Although the entire Speech and Debate Team participated the previous weekend at Orange Coast College in Costa Mesa for its first tournament of the semester, only debate members attended the Long Beach event.
The tournament was entirely parliamentary debate style, which means team members were presented with an issue and given 15 minutes to prepare. Topics at the Long Beach competition included decreasing the sales and usage of e-cigarettes, removing dams from the lower Snake River in Washington state, and the current drought crisis in California, according to freshman political science major and Forensics Team member Neal Gockel.
The Long Beach tournament was the first time this school year that nobody from APU made the semifinals or finals for any event, according to Gockel.
“Normally we focus on large issues, like U.S. policy on marriage, that are very relevant and hostly contested,” Gockel said. “But this tournament there were a lot of … smaller-level issues that nobody knew about.”
Looking forward, Gockel said the team’s takeaway from the tournament was that members needed to start looking at “the smaller issues.”
“And on top of that, it’s OK to step outside the bounds a little bit or take a different approach to ideas and concepts we’re talking about,” he said.
The previous weekend, the entire Forensics Team competed in the Orange Coast College tournament, where Gockel broke into semifinals and finals for parliamentary debate, and freshman political science major and Forensics Team member Tess Scherkenback won finals in a Lincoln-Douglas debate in the highest difficulty level.
Lincoln-Douglas Debate is a one-on-one contest on a preselected topic by the National Forensics Association. The 2013-2014 topic is primary and secondary education reform in the U.S., and members may prepare in advance for these debates.
The two straight weekends of tournaments for the debaters have been physically and mentally exhausting, Scherkenback said.
“You’re literally talking for 12 hours straight a day,” she said. “It’s really draining.”
But despite the exhaustion, team members said they still love competing.
“I can definitely see my own improvement with my speaking skills, writing skills and informational skills,” junior communication studies major and Forensics Team member Briana Obien said.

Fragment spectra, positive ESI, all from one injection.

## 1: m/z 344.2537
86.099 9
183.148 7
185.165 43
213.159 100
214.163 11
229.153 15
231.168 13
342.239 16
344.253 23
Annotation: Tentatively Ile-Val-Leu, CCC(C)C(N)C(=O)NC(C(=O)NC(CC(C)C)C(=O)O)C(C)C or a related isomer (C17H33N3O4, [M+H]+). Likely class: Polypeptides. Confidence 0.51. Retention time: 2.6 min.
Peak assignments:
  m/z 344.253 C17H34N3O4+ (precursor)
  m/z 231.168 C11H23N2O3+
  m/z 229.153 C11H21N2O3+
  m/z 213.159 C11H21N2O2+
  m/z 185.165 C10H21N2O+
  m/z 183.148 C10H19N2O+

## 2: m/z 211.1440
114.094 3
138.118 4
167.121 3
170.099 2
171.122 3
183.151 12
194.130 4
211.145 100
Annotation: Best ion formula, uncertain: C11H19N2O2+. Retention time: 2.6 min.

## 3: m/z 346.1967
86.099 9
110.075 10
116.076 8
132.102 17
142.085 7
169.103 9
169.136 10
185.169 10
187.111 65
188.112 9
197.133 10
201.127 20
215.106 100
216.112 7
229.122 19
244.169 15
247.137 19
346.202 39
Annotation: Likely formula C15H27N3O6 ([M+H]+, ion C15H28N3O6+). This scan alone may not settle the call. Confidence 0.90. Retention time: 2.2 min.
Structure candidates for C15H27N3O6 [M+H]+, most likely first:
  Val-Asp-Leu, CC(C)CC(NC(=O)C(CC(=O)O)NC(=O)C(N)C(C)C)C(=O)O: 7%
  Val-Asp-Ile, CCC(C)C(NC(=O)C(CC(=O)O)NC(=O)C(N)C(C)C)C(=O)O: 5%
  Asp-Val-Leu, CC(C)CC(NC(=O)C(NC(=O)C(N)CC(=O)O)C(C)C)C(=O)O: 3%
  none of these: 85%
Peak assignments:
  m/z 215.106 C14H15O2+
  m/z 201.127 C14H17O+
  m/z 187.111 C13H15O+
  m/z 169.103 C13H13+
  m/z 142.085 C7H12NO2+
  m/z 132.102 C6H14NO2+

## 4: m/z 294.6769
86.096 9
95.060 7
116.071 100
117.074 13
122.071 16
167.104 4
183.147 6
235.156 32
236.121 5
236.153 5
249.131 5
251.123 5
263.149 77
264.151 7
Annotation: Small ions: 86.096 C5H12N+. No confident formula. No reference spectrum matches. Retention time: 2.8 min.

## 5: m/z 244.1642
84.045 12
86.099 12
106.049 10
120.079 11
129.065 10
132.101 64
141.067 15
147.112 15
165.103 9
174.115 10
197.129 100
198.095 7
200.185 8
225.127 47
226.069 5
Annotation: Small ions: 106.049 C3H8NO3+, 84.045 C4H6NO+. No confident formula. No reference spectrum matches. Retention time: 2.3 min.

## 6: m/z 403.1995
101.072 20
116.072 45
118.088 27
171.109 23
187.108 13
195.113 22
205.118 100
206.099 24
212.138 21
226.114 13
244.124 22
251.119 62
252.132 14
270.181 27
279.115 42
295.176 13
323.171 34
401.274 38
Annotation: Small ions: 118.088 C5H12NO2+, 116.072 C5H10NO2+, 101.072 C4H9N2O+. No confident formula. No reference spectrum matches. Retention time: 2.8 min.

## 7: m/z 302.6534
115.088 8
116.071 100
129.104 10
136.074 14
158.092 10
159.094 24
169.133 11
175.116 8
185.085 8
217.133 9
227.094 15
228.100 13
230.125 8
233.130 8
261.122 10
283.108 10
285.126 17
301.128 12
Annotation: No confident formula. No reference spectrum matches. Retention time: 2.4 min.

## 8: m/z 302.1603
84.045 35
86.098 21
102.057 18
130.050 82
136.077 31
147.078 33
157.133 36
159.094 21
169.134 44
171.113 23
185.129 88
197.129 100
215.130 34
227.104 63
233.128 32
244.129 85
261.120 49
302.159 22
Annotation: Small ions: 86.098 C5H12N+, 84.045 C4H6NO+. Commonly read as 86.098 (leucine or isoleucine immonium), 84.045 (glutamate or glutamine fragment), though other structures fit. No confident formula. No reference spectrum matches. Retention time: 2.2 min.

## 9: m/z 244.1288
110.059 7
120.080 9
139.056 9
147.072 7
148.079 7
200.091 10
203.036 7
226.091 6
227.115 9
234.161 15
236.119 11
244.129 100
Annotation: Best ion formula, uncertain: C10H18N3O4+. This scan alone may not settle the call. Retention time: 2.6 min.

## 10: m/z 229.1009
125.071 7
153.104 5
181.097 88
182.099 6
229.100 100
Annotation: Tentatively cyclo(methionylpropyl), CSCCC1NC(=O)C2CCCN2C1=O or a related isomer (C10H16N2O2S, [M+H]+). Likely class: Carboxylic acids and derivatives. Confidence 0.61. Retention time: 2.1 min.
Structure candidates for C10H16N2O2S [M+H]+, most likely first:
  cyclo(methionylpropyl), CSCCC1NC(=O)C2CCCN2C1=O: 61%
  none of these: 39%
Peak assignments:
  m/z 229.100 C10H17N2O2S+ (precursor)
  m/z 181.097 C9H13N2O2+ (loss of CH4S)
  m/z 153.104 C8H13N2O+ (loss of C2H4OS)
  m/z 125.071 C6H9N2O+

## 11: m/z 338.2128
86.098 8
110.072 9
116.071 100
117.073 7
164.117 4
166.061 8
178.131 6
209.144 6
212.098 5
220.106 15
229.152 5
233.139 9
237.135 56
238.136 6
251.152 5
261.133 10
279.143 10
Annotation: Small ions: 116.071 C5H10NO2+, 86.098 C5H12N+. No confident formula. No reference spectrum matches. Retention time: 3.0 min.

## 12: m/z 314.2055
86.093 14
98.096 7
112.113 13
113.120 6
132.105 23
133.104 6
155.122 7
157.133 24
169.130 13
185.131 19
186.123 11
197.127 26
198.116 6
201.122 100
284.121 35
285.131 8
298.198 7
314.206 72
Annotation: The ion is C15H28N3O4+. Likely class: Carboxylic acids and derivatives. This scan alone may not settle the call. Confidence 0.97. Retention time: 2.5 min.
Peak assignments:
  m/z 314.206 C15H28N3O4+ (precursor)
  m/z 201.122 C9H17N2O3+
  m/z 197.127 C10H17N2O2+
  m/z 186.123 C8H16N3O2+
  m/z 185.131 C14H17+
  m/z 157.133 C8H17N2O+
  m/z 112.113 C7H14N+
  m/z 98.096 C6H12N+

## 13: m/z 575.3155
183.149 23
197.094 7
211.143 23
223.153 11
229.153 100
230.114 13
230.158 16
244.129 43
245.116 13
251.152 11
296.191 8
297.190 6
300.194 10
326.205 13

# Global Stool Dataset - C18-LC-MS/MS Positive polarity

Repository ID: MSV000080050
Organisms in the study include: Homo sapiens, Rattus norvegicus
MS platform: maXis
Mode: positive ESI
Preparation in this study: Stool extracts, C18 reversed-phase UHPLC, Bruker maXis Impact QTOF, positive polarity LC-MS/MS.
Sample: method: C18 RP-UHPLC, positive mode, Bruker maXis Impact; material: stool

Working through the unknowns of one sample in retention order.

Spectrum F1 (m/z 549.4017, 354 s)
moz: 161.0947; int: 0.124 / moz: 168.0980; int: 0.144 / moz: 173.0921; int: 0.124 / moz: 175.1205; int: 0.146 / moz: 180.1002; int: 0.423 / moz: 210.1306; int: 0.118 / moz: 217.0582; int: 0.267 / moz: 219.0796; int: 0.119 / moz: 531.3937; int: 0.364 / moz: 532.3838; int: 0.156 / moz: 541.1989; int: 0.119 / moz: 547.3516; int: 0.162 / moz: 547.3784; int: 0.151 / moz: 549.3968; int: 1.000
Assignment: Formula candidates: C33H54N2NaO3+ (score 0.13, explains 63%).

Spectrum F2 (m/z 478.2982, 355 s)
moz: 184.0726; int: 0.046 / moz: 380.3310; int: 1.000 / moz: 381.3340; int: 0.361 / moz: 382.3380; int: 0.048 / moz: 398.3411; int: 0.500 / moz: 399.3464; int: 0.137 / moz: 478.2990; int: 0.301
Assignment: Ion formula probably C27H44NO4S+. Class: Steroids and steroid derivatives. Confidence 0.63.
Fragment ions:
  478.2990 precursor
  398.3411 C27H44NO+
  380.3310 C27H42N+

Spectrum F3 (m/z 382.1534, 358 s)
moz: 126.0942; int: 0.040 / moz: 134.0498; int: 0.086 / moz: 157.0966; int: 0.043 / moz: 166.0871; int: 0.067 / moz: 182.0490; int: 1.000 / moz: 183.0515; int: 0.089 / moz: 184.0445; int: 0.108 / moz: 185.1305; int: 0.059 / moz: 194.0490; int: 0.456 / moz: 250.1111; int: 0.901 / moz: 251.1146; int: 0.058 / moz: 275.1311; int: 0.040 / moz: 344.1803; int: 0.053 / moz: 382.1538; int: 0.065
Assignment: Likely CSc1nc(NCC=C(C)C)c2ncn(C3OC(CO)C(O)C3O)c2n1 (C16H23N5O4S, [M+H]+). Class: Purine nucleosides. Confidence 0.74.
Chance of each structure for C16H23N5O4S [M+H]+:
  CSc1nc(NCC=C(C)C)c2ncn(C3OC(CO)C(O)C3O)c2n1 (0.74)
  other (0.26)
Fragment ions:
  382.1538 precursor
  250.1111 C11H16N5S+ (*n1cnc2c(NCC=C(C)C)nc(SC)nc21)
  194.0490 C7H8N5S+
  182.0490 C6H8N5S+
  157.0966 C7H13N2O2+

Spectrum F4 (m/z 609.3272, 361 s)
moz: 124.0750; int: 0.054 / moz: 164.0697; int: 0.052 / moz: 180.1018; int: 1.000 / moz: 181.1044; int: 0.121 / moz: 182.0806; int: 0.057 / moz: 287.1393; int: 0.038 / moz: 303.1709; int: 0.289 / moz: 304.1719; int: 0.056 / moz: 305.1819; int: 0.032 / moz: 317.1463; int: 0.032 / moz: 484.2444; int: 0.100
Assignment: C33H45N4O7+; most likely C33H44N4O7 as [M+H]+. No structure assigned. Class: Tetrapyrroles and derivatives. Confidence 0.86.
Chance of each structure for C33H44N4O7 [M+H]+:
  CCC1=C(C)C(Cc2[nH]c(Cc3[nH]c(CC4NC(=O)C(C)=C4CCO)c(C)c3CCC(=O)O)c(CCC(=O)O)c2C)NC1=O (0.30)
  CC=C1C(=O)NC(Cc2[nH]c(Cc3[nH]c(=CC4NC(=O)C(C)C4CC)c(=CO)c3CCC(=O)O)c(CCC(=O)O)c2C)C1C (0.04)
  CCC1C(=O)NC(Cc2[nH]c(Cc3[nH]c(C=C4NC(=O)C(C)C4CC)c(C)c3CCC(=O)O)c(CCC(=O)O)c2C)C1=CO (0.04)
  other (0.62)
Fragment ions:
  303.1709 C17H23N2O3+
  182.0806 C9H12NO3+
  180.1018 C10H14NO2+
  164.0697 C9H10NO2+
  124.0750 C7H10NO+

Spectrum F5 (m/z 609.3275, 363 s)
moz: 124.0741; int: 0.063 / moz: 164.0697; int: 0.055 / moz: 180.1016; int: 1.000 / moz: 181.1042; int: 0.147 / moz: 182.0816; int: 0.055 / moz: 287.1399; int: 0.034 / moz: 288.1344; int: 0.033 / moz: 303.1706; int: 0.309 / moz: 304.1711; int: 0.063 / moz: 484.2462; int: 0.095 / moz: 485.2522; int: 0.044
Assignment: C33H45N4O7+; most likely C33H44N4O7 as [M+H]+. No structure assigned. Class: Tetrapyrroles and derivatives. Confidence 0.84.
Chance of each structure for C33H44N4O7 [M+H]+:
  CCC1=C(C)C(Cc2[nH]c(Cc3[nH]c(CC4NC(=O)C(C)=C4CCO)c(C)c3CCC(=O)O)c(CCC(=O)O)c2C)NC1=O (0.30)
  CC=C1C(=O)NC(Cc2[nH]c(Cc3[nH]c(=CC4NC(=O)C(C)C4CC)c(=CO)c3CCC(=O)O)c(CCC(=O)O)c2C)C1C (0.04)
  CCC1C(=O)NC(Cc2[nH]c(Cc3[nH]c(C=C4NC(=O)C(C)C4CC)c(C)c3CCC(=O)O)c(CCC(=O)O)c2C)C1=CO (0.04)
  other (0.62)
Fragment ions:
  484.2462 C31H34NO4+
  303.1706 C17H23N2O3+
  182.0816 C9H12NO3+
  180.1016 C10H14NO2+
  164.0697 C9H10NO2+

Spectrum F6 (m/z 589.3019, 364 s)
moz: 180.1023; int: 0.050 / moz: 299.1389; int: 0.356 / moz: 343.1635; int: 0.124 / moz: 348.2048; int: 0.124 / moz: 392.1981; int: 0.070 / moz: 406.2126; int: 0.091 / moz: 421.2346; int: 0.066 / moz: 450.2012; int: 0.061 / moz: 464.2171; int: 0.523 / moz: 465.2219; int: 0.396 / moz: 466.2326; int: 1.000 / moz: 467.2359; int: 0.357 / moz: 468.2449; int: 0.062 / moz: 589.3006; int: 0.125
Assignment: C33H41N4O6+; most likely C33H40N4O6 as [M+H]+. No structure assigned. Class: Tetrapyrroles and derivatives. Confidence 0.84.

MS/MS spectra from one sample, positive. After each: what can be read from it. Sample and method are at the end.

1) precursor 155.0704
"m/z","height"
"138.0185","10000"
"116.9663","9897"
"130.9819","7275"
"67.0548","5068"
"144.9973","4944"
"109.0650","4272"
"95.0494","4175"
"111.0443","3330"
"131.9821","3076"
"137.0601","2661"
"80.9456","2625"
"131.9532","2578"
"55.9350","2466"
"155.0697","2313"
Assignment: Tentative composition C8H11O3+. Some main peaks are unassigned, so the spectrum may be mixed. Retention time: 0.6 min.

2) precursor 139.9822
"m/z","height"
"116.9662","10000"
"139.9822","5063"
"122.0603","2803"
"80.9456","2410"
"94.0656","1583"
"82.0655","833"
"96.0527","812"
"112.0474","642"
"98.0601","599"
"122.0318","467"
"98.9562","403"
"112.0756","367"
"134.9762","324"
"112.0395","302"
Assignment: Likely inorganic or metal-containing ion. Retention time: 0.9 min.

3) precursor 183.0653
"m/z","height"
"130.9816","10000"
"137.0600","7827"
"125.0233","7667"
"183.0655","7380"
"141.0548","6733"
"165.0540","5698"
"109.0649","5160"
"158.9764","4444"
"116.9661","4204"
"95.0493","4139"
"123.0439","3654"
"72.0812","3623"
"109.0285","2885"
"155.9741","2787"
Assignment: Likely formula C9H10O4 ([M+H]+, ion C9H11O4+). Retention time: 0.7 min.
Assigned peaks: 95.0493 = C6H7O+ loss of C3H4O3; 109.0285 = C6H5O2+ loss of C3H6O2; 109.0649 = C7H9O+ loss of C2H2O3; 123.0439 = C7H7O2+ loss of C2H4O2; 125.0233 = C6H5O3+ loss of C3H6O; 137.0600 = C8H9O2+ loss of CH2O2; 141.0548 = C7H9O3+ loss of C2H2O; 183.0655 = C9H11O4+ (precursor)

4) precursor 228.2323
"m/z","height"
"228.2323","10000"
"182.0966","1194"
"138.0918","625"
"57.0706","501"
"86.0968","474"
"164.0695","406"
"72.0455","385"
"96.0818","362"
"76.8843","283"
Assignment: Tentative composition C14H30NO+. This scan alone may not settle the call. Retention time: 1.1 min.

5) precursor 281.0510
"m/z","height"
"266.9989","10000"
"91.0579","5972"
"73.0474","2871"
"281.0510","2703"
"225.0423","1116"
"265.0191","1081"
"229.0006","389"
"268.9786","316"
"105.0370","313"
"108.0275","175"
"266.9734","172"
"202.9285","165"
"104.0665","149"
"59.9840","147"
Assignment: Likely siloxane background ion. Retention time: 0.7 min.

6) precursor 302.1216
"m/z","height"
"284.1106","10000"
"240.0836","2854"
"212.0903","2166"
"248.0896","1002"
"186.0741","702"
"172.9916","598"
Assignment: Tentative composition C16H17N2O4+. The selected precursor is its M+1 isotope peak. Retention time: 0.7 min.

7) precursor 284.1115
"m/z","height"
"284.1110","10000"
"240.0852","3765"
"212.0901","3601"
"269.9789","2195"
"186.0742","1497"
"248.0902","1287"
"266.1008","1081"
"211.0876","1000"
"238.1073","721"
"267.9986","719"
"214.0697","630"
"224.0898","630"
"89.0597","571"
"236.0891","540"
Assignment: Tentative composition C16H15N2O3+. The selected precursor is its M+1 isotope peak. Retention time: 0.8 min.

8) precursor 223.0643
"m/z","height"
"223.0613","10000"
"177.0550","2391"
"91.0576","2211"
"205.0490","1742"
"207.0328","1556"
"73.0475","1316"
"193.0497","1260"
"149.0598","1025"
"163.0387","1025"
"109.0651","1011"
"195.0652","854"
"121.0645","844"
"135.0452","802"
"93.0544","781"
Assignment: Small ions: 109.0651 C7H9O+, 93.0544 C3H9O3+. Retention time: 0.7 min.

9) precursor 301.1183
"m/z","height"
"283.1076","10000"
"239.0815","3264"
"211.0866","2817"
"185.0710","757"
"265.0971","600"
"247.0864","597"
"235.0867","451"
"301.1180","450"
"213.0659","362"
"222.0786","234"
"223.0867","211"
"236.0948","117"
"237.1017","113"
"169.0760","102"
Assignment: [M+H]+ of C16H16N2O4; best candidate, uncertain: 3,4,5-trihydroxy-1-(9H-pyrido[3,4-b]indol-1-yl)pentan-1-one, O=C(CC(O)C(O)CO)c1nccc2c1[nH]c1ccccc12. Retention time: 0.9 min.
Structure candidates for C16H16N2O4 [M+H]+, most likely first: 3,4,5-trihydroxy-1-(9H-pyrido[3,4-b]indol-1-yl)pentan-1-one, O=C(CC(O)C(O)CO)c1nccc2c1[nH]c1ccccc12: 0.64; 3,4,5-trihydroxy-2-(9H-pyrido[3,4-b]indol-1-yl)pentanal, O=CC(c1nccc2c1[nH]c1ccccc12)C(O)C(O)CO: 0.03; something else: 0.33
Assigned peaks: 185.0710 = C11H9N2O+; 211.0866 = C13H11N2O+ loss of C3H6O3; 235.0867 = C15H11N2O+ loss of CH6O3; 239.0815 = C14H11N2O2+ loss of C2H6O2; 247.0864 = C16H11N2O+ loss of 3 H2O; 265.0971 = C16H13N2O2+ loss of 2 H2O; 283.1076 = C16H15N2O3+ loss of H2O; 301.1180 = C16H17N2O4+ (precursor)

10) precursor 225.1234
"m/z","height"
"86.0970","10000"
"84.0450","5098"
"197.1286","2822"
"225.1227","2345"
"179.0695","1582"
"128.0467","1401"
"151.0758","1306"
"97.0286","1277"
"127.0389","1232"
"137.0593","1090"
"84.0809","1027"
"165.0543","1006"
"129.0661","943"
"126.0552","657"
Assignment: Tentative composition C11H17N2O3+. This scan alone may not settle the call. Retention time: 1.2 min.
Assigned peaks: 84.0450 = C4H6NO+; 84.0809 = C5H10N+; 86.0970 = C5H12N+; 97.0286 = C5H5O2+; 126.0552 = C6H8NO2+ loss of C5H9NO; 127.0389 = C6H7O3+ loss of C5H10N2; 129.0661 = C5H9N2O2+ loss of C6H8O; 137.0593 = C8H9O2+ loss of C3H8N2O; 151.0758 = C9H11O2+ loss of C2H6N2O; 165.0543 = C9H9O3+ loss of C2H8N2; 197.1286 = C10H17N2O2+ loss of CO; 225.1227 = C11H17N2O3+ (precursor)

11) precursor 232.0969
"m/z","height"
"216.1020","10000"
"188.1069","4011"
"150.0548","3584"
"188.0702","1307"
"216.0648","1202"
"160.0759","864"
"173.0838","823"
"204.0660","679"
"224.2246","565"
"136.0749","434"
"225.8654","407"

The debate side currently has nine members, while the speech squad has three. Before Director of Debate Joshua Kammert joined APU last fall, there was only a speech coach, but no set debate coach, according to Kammert and Gockel. This spring the speech coach left, so Kammert and Director of Forensics Amy Jung have been coaching the speech team, according to Kammert.
Kammert said the speech group is phasing out next year and the APU team is becoming purely focused on debate. Although the debaters didn’t make it to semifinals last weekend, he said he is “endlessly proud” of them.
“They are learning quickly and I continually get comments back from judges how great it is to have debaters who are polite in rounds. … Being vindictive is a tactic that has been used in the past by other teams,” Kammert said. “[The judges said] we remain polite and we have good attitudes even when we have a rough tournament, when no one broke semifinals. My team has amazingly good attitude, and we remember ‘God First.'”
Kammert said the performance reflects the ultimate goals of being representatives of Christ and showing “an intellectual and loving side” of Christianity.
The team attends eight to 10 tournaments per school year, according to Kammert. The next tournament, again only for debate members, will be Feb. 8-9 at Point Loma Nazarene University in San Diego, Calif.